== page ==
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Note - as with any topic, researchers should question the reliability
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documents, not verify accuracy.

AABN:  31842
Title: a book title 'The Basics of Geology'

The world is a diverse place. Its stones are no exception. The number of
minerals discovered is staggering. It is well known that many minerals
occur in only certain terrains, but are there other factors involved in
their distribution? Experienced prospectors would say 'yes'.

Rocks are made from various simplier materials. The more abundant these
materials are in a location, the more abundant are the minerals made from
them. The general ratio of base materials in rocks in relation to one
another in a given area is refered to as a locations's "geology".

Hydrothermal geology is rare, but it is the easiest to recognize. Hot water
from deep underground wells up to form hotsprings and geysers. This water
is laden with minerals, which precipitate out of it as the water cools.
Minerals with a high content of sulfur and arsenic are abundant in
hydrothermal areas, including several sulfur-based ores. These include
realgar, orpiment, raw sulfur, and sal ammoniac. Ores such as tenorite,
teallite, contunnite, selenide, bismite, millerite and cinnabar can be
found. Microcrystalline quartzes are also more common, such as agate, onyx,
sard, carnelian and sardonyx.

Karst geology is defined by the preponderence of lime-bearing minerals such
as limestone, dolostone and gypsum. Karst topography frequently has
pale-colored cliffs and caves abounding in exotic rock formations. Deposits
of carbonate minerals are more frequently found: flourite, calcite and
chalk, as well as carbonate ores like siderite, calamine, zinc spar,
cerussite and rhodochrosite. Substances such as petroleum and graphite tend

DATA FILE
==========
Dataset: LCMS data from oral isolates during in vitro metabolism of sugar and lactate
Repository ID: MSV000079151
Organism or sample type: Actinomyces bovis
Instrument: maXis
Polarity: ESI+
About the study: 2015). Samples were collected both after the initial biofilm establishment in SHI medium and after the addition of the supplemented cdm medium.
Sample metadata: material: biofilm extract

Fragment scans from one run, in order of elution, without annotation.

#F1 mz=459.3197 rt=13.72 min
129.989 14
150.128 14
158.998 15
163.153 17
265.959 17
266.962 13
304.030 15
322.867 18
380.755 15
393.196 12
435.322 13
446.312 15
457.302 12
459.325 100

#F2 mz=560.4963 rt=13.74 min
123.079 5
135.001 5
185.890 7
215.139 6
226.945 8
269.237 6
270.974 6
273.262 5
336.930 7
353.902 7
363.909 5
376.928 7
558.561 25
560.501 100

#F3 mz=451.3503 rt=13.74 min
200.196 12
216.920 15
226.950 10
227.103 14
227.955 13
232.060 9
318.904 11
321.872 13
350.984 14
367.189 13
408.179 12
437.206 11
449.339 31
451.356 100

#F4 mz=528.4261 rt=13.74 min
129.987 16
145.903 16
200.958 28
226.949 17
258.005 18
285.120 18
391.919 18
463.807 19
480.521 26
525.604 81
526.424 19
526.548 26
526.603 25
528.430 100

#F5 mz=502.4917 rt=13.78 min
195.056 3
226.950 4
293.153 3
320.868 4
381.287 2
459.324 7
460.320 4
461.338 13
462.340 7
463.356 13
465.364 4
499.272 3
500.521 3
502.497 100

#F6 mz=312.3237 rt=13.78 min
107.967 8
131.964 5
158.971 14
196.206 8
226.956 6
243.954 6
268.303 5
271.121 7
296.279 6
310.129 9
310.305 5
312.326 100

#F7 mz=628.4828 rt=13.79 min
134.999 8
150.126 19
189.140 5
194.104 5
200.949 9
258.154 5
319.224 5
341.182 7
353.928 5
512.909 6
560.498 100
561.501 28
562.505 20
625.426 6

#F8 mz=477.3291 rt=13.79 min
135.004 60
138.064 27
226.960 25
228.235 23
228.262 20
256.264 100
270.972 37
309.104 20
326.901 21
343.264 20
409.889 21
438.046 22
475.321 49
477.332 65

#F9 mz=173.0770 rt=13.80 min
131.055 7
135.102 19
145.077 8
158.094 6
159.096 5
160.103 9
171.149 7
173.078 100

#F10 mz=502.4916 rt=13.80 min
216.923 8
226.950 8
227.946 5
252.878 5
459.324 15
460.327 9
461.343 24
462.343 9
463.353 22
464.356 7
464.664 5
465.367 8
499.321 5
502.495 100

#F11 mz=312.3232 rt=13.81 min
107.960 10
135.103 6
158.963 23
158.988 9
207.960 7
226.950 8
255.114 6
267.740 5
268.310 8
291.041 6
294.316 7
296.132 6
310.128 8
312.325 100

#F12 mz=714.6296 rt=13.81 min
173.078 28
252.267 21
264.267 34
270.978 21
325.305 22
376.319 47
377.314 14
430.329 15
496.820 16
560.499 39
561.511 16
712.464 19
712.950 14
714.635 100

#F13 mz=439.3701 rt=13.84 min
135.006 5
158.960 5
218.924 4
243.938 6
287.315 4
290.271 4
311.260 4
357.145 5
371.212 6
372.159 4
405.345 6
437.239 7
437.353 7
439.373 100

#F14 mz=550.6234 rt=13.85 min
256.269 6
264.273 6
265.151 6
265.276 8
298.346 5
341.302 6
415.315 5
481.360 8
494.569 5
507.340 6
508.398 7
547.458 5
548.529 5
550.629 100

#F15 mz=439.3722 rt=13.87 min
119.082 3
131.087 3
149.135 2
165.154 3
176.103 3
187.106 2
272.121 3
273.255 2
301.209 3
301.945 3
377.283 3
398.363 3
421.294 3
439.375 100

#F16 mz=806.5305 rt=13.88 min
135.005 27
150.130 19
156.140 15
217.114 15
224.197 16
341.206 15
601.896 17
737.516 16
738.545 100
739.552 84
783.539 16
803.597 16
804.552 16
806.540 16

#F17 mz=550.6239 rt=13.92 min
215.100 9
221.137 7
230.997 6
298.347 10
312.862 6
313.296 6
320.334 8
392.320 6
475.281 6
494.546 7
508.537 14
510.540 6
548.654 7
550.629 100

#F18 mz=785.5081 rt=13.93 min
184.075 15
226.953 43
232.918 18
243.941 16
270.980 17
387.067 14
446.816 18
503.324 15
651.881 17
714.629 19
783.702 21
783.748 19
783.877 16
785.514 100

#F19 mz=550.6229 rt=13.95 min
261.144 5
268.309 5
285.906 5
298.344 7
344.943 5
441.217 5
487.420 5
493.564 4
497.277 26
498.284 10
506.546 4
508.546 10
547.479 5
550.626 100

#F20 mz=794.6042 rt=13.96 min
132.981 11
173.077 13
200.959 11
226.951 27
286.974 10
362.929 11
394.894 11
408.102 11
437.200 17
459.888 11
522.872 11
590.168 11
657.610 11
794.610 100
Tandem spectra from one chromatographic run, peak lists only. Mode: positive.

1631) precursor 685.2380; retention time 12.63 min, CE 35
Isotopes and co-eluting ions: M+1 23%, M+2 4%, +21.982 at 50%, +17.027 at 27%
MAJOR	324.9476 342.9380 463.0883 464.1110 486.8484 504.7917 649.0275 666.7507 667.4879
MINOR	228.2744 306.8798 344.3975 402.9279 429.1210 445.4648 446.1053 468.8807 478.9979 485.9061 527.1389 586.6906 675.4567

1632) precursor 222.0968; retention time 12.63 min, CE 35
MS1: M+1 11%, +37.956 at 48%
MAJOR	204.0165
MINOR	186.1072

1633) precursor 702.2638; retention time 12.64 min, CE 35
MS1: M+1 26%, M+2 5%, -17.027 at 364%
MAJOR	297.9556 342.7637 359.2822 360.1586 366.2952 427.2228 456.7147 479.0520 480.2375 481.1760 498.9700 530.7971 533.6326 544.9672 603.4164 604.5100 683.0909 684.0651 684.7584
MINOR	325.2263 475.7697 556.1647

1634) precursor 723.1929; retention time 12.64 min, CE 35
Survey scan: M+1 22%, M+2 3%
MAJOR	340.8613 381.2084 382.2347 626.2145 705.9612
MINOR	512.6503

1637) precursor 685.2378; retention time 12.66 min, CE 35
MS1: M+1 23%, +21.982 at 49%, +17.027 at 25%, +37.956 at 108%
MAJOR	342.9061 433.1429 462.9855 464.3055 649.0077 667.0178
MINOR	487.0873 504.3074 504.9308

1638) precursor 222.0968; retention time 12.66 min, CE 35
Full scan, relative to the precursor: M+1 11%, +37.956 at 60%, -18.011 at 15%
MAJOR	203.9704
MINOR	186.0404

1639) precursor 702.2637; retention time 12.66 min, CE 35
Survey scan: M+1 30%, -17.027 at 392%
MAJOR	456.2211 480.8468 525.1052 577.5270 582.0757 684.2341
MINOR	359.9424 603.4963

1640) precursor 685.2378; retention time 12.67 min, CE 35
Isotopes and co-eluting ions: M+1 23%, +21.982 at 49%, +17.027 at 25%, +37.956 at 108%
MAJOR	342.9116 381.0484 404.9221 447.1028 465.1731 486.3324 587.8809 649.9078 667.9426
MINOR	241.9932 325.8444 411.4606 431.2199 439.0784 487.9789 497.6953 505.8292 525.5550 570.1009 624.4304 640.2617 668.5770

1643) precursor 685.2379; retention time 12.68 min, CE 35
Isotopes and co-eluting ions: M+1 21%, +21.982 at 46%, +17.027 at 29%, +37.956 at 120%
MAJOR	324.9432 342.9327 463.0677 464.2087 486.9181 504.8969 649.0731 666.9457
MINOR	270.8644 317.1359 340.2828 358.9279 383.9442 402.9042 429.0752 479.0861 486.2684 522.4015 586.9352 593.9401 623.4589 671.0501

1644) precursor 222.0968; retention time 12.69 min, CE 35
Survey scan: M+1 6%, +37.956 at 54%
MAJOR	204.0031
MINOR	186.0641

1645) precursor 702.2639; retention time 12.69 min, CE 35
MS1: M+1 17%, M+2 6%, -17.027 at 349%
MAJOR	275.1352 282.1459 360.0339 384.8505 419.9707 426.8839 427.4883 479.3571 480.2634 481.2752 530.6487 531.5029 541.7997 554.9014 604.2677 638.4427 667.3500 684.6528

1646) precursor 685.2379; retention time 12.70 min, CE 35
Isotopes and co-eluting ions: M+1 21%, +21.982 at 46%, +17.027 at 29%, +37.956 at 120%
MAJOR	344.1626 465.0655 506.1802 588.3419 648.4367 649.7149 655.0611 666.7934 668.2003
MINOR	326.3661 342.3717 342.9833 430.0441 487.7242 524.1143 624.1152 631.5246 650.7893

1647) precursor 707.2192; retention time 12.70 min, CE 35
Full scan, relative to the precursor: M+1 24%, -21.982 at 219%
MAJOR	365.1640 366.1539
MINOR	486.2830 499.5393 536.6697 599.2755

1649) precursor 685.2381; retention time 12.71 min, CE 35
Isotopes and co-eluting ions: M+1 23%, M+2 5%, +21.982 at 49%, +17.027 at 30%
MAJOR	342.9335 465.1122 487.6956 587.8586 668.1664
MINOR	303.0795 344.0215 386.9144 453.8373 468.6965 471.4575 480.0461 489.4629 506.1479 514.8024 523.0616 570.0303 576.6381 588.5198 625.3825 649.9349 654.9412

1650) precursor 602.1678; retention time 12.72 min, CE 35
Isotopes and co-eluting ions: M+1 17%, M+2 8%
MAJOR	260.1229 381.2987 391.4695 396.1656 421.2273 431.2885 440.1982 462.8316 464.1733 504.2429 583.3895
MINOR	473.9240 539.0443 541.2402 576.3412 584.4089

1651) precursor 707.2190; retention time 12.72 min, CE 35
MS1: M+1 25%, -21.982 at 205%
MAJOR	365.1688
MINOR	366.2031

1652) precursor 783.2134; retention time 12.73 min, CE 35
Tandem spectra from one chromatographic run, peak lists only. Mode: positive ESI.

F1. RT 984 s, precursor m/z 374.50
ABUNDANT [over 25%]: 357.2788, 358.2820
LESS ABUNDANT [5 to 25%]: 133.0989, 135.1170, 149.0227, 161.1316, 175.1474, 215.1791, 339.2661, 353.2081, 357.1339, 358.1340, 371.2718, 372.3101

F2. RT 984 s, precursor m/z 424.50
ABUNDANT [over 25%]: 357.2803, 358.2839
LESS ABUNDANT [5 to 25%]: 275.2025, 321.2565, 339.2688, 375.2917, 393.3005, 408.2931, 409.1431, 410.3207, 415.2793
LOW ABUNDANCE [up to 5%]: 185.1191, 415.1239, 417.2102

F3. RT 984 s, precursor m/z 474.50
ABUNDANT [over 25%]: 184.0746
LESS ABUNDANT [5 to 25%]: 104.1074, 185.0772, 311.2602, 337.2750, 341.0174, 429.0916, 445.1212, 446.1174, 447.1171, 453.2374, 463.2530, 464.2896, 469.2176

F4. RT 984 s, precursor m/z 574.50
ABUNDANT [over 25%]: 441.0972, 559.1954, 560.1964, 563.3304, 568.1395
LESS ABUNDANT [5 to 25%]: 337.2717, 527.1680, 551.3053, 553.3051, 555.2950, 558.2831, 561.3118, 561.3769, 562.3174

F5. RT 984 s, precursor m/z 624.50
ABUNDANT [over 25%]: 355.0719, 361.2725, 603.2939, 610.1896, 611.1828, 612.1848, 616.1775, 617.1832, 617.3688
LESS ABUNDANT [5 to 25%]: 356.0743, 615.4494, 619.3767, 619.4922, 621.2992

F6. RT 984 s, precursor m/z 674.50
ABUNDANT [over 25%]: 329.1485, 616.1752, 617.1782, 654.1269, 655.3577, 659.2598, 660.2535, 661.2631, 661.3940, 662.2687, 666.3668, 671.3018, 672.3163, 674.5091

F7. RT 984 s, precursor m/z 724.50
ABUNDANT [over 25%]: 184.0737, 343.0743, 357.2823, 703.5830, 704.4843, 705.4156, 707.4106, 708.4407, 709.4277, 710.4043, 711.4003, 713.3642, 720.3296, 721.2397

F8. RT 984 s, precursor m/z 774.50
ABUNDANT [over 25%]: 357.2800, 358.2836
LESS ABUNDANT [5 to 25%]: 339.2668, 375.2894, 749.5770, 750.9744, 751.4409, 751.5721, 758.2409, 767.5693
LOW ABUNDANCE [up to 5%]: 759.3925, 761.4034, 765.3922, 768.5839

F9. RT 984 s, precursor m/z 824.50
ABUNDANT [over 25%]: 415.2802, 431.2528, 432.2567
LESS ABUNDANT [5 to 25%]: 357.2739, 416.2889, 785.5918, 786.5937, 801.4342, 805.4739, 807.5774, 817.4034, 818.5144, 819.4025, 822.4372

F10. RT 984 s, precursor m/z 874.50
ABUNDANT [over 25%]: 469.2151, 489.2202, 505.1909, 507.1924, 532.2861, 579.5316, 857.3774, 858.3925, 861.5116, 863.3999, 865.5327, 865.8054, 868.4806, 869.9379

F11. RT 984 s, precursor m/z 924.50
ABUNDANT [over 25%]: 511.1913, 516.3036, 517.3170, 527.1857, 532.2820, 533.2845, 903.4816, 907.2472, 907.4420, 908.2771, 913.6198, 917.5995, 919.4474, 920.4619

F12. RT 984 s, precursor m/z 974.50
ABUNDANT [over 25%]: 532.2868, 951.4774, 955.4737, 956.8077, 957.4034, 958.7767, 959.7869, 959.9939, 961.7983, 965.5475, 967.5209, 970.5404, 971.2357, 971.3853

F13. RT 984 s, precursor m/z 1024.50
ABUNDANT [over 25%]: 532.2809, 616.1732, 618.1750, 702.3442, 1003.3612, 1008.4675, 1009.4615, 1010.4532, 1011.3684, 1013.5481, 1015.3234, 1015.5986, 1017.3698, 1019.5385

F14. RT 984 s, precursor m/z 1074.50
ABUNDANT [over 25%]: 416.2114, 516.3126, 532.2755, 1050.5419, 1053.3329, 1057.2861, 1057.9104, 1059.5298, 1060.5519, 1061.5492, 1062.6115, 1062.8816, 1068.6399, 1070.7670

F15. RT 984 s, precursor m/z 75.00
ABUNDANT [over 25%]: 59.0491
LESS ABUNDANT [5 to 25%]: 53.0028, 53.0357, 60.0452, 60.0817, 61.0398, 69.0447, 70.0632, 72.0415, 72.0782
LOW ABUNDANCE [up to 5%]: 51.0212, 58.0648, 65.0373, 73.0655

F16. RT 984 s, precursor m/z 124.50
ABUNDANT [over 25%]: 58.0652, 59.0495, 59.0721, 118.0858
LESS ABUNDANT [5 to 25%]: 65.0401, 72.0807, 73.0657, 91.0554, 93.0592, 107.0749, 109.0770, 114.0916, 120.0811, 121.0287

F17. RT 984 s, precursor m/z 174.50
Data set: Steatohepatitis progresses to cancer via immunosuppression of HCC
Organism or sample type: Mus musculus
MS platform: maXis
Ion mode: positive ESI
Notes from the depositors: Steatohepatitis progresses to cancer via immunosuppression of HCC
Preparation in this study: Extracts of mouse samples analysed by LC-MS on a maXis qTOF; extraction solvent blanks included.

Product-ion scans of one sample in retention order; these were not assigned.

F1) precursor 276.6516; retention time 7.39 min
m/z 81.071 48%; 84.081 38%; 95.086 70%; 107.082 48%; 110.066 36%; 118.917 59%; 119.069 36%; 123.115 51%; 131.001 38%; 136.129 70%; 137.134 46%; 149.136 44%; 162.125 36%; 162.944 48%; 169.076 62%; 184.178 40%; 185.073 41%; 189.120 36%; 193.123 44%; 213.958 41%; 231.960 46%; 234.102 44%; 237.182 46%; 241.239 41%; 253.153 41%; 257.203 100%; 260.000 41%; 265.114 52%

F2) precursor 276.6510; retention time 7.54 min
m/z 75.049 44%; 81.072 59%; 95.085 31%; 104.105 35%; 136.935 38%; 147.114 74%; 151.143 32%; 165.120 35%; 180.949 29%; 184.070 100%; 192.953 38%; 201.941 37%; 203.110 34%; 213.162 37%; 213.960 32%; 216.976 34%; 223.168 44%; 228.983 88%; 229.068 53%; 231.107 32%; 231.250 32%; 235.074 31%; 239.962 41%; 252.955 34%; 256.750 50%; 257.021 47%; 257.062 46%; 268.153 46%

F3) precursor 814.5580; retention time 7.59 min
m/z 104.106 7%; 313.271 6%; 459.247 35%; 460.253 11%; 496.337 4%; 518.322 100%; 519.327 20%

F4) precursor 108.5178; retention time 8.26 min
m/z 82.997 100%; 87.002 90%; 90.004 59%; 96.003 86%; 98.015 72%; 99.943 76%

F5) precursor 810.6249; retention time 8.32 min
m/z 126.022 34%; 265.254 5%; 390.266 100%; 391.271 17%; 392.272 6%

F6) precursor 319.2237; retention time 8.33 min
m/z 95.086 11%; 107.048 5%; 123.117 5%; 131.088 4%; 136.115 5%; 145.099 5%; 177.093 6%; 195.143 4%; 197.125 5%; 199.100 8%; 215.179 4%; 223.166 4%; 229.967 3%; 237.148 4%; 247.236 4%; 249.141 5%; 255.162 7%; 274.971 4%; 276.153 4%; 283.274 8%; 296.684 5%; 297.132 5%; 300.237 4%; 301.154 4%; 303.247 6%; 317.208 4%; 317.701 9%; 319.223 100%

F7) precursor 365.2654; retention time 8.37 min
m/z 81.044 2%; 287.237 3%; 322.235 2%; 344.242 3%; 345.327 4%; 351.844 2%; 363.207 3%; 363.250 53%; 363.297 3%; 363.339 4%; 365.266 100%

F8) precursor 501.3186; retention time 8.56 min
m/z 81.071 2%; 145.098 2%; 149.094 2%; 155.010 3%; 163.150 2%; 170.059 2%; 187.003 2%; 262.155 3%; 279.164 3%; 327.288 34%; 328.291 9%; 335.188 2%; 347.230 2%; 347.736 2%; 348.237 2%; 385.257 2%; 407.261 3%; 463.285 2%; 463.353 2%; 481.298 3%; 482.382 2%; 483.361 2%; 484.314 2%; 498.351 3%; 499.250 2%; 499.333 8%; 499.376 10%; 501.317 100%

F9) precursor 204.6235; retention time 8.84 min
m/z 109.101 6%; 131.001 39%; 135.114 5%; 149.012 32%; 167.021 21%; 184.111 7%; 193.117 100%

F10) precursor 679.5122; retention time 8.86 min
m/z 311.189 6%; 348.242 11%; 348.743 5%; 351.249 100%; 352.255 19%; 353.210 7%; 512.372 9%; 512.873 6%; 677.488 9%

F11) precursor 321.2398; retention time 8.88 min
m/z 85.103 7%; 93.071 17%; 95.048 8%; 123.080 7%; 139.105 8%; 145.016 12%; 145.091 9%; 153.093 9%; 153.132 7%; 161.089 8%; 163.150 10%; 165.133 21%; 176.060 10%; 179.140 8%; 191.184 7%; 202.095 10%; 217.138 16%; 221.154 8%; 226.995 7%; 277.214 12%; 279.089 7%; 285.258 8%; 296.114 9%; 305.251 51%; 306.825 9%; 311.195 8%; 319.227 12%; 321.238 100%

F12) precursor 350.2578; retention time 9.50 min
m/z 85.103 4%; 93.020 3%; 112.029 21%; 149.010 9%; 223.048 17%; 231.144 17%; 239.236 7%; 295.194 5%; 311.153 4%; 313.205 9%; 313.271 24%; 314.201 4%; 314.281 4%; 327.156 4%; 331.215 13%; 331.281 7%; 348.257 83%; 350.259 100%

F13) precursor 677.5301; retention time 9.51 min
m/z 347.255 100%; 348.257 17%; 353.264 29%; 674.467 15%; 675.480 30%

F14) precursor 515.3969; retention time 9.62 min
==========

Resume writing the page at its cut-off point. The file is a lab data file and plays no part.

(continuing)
to be more common in karst geology as well. Flint is found in karst areas,
usually embedded in limestone. Experienced prospectors also report that
fossils are more abundant as well.

Lavas come in various sorts. Most are intermediate blends of iron-bearing
and silicate minerals. Some have more of one type or the other.

Felsic geology is made from lavas richer in silicates and alumina than
iron. The bed rock tends to be rhyolite, with granite deeper down or
exposed where non-plutonic minerals have weathered away. Crystalline
quartzes such as amethyst, citrine and smokey quartz can be found here.
Obsidian occurs in felsic geology, as do semi-precious stones such as
zircon, rutile and tourmaline. Ores are less common felsic regions.

Mafic geology is made from iron-rich lava. The bedrock tends to be darker
minerals such as basalt, hornblende and olivine. Semi-precious stones such
as scapolite, peridot, spinel, jade and diopside are more common. Ores such
as iron pyrite, hematite and manganite can also be found in mafic regions.

The rarest geological profiles are those found in dry alkaline lake beds
and salt flats. These arid environments are home to many rare halide and
nitrate minerals, including common table salt (halite), sylvite, anhydrite,
saltpeter, potash, bischofite, trona, bloedite, polyhalite and highly toxic
borax. While isolated deposits of these materials can sometimes be found in
deserts, there are only a handful of locations in the world that possess
them in abundance.
 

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